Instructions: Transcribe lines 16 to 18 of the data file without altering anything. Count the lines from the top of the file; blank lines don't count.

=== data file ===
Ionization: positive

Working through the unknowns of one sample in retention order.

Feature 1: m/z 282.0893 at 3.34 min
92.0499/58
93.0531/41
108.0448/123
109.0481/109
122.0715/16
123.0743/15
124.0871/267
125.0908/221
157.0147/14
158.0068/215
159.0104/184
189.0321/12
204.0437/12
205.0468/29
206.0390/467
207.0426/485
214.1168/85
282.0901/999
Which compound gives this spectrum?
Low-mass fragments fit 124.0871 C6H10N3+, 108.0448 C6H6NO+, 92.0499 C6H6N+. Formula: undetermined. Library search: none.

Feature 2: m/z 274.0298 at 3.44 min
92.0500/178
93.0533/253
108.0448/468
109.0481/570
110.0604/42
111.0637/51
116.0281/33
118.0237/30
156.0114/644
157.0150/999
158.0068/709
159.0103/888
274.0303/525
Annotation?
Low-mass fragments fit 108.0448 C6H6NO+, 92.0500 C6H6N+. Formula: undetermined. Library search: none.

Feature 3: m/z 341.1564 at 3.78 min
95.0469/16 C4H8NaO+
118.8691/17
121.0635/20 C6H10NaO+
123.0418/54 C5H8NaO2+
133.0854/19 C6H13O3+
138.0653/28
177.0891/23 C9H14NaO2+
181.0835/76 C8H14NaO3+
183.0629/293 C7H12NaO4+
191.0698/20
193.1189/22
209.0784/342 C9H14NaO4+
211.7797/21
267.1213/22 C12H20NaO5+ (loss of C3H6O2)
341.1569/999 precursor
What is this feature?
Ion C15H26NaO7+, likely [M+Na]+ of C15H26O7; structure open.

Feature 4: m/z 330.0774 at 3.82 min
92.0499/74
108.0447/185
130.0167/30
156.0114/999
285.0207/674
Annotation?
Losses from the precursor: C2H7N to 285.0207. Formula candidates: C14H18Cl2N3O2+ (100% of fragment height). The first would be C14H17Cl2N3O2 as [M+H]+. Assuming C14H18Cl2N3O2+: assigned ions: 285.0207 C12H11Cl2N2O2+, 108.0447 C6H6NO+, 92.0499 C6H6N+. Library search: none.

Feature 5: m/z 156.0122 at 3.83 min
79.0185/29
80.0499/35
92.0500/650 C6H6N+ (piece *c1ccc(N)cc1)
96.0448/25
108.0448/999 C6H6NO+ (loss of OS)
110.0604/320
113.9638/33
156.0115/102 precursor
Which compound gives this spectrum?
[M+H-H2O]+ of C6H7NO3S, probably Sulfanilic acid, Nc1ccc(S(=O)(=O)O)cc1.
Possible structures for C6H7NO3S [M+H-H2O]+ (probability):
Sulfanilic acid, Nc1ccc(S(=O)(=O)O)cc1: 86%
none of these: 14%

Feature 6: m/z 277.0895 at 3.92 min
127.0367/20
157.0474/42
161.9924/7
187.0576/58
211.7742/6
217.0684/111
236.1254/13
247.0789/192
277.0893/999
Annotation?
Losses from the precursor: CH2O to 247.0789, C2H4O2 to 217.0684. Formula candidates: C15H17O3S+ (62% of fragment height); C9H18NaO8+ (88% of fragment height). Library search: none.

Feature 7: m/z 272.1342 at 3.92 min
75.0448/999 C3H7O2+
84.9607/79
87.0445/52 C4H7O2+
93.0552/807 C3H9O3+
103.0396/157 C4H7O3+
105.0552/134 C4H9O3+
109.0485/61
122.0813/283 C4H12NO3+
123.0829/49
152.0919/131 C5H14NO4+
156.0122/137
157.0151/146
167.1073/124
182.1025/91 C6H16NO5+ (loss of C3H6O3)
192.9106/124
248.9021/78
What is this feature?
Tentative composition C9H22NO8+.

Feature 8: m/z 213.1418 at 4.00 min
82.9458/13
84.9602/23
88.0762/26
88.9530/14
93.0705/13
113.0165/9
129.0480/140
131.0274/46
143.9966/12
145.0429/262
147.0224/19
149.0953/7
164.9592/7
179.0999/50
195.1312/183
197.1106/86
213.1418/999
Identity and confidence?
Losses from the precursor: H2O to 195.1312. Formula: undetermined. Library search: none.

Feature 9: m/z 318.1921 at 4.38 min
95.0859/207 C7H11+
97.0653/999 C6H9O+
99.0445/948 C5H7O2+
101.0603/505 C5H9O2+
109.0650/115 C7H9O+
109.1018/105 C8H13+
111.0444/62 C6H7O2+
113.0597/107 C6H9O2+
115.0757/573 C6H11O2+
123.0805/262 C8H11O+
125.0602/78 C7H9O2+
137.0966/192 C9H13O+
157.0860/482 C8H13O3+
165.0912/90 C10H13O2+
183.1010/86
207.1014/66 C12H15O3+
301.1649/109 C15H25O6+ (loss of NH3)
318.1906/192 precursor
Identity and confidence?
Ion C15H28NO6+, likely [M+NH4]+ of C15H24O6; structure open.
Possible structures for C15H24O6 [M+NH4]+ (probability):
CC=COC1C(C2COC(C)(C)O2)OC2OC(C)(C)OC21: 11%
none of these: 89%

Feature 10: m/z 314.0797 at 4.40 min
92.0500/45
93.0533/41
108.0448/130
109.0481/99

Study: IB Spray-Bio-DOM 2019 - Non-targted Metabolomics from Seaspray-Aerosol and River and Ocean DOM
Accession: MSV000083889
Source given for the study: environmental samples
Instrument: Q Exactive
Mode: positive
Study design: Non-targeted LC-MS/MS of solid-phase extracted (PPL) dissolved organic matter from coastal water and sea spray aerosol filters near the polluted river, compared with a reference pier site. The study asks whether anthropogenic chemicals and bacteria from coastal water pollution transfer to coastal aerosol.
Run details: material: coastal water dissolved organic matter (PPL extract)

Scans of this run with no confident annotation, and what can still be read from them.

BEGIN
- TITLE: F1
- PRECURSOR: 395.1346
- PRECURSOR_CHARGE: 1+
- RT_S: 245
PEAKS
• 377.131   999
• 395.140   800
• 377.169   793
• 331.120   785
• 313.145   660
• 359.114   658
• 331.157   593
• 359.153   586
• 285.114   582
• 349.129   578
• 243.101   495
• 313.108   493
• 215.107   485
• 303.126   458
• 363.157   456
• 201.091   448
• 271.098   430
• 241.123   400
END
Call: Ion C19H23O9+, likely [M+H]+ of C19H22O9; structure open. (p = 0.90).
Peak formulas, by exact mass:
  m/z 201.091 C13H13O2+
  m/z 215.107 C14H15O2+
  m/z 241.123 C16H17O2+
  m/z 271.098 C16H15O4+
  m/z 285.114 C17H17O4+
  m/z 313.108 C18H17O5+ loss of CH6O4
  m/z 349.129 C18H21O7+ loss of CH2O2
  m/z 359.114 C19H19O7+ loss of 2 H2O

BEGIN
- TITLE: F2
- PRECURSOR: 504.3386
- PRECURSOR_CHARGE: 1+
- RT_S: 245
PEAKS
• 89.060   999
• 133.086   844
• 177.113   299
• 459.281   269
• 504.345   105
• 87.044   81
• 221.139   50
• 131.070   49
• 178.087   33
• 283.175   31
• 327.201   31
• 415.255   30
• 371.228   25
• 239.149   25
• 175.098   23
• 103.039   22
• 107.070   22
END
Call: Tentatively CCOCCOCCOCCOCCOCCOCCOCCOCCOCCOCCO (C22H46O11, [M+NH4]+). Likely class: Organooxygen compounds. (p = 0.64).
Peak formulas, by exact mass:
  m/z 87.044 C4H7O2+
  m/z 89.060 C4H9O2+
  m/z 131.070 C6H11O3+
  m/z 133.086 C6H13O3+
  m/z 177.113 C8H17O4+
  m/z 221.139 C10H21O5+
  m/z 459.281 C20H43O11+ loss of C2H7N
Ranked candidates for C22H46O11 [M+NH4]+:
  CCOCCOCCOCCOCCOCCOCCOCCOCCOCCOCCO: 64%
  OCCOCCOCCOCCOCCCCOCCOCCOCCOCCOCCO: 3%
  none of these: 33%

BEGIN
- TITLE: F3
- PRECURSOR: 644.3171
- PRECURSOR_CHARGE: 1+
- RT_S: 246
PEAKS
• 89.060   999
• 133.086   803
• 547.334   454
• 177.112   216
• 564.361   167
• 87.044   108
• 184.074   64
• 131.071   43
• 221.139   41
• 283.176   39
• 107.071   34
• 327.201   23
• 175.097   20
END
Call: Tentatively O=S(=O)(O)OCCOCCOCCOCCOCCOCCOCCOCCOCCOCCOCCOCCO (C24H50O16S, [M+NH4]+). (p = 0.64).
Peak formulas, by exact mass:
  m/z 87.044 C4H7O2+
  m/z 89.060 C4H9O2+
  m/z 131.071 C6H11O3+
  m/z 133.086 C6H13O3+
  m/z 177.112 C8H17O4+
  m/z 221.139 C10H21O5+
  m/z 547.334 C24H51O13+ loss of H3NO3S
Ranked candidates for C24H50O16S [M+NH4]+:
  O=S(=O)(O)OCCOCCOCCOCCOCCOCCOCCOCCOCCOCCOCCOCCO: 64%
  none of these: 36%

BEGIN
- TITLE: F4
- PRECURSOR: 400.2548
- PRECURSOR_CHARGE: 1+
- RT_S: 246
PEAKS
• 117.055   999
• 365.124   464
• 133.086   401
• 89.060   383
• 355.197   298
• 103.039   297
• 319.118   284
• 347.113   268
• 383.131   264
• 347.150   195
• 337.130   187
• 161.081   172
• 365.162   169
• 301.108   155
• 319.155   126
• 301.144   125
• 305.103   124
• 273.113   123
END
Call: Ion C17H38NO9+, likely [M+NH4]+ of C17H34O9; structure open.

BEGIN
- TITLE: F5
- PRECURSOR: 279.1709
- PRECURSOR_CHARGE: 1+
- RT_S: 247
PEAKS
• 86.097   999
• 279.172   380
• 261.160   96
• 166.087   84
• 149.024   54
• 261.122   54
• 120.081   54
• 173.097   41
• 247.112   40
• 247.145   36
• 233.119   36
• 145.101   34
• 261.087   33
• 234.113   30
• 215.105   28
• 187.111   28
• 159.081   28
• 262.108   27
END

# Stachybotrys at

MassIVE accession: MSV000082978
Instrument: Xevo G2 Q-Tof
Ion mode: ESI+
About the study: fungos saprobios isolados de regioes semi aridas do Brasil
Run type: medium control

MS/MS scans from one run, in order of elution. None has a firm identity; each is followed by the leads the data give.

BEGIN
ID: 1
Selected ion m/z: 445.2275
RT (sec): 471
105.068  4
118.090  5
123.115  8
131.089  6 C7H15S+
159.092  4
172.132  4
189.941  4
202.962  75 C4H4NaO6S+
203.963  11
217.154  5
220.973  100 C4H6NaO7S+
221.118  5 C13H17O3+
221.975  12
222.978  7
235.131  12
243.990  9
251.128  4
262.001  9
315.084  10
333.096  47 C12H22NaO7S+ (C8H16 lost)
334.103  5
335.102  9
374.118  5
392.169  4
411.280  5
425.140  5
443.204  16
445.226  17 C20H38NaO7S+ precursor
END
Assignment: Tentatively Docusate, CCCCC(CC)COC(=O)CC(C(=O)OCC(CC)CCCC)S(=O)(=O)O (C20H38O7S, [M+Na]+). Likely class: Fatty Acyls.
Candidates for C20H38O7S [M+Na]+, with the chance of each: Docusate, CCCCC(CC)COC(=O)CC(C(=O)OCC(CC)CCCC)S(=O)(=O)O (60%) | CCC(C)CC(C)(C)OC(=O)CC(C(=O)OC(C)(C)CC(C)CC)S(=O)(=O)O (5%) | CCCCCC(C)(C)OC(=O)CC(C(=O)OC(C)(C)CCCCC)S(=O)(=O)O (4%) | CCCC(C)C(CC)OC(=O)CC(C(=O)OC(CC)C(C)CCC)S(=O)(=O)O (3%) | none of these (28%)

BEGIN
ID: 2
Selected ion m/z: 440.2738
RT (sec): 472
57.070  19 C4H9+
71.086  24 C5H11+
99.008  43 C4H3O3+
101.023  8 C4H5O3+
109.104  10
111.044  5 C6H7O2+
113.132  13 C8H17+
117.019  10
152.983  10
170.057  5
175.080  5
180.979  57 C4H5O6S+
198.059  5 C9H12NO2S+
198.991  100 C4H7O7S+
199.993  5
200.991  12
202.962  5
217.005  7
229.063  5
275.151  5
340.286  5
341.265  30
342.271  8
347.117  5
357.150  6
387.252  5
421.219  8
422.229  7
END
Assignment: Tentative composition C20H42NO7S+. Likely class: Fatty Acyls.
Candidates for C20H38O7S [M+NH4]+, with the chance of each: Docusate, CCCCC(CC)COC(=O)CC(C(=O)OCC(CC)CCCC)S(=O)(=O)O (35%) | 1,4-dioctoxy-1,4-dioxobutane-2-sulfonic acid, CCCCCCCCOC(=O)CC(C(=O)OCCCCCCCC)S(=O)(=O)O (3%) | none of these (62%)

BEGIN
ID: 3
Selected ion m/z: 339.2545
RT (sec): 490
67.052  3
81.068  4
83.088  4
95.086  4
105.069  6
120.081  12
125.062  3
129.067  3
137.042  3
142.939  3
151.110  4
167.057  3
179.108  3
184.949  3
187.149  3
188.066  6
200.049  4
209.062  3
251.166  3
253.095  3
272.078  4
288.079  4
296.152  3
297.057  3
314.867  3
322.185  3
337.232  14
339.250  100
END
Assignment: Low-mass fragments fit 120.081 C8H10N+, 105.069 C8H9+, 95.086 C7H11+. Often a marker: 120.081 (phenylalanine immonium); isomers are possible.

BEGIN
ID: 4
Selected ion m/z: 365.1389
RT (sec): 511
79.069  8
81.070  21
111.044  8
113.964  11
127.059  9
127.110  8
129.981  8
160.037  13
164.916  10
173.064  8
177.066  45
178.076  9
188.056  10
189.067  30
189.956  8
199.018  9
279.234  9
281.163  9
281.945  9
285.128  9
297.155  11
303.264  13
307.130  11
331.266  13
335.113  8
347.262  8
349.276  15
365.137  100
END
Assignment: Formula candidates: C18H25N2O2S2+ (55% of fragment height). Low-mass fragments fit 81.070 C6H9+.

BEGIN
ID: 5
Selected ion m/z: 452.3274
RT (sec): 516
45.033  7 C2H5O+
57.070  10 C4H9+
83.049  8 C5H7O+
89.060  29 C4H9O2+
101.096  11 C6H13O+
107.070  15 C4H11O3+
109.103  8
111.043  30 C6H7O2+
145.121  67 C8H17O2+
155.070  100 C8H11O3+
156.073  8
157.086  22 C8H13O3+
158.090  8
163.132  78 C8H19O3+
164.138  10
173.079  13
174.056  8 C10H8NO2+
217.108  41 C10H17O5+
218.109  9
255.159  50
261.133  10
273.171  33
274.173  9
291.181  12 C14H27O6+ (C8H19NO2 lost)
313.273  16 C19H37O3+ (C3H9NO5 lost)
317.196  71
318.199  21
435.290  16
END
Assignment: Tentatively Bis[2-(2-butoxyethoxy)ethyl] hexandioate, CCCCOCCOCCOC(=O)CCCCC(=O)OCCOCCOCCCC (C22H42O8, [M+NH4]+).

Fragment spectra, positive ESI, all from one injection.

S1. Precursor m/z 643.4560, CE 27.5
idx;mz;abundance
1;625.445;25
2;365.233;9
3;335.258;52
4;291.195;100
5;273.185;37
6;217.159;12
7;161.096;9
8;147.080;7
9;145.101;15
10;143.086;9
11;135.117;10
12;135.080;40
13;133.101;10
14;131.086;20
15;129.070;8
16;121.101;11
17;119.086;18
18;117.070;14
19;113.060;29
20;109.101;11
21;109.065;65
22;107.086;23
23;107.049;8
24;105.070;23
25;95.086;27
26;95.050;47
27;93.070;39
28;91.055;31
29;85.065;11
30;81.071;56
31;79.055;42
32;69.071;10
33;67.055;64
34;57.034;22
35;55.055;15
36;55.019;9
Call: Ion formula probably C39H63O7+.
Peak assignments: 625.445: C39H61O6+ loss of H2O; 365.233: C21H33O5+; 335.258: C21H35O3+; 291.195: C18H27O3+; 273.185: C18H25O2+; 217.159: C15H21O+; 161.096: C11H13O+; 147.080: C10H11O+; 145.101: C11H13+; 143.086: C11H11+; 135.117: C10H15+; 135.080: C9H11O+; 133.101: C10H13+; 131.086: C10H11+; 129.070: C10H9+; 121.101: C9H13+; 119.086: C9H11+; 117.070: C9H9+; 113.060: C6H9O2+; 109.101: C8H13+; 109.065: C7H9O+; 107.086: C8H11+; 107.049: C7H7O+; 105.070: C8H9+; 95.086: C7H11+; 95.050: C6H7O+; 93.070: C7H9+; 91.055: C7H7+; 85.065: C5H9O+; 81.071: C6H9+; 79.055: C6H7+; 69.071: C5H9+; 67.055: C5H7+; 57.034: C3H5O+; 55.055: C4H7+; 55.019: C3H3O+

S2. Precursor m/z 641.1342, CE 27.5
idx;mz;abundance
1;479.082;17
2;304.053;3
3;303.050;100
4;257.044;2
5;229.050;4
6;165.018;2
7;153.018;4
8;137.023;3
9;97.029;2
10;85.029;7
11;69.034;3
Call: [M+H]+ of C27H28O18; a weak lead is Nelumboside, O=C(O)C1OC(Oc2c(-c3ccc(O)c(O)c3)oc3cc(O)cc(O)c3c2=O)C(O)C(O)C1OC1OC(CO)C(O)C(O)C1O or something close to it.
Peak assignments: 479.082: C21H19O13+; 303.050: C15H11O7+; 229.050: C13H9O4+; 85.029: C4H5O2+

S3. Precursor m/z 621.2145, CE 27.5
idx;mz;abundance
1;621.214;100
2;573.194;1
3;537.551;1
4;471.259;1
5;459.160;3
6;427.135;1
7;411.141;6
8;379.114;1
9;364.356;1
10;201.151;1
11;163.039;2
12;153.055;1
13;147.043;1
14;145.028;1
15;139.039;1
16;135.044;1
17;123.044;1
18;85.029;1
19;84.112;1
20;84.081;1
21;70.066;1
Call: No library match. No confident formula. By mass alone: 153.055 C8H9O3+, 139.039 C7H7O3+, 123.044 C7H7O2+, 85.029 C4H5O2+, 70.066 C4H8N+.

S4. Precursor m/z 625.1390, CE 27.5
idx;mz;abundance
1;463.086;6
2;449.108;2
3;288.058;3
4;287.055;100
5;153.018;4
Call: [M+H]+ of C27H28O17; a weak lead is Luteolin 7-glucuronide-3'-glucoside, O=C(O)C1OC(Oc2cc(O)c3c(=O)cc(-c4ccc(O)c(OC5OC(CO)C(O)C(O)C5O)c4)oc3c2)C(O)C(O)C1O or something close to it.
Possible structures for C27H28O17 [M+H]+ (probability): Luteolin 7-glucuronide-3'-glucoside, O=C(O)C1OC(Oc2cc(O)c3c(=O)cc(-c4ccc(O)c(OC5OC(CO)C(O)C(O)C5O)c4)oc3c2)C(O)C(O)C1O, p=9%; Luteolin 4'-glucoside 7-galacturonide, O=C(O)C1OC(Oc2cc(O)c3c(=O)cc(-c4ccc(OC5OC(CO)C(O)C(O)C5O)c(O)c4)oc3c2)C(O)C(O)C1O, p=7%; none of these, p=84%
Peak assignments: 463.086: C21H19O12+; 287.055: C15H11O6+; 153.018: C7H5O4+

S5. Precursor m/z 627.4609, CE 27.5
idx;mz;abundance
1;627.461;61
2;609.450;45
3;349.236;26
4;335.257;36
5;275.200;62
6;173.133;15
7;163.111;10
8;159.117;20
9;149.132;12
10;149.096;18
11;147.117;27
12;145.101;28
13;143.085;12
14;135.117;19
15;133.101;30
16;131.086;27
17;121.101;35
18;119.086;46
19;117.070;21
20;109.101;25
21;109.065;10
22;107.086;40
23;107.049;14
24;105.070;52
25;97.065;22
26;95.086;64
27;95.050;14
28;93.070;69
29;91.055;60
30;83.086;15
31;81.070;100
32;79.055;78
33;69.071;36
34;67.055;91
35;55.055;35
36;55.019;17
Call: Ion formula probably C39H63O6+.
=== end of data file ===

204.0437/12
205.0468/29
206.0390/467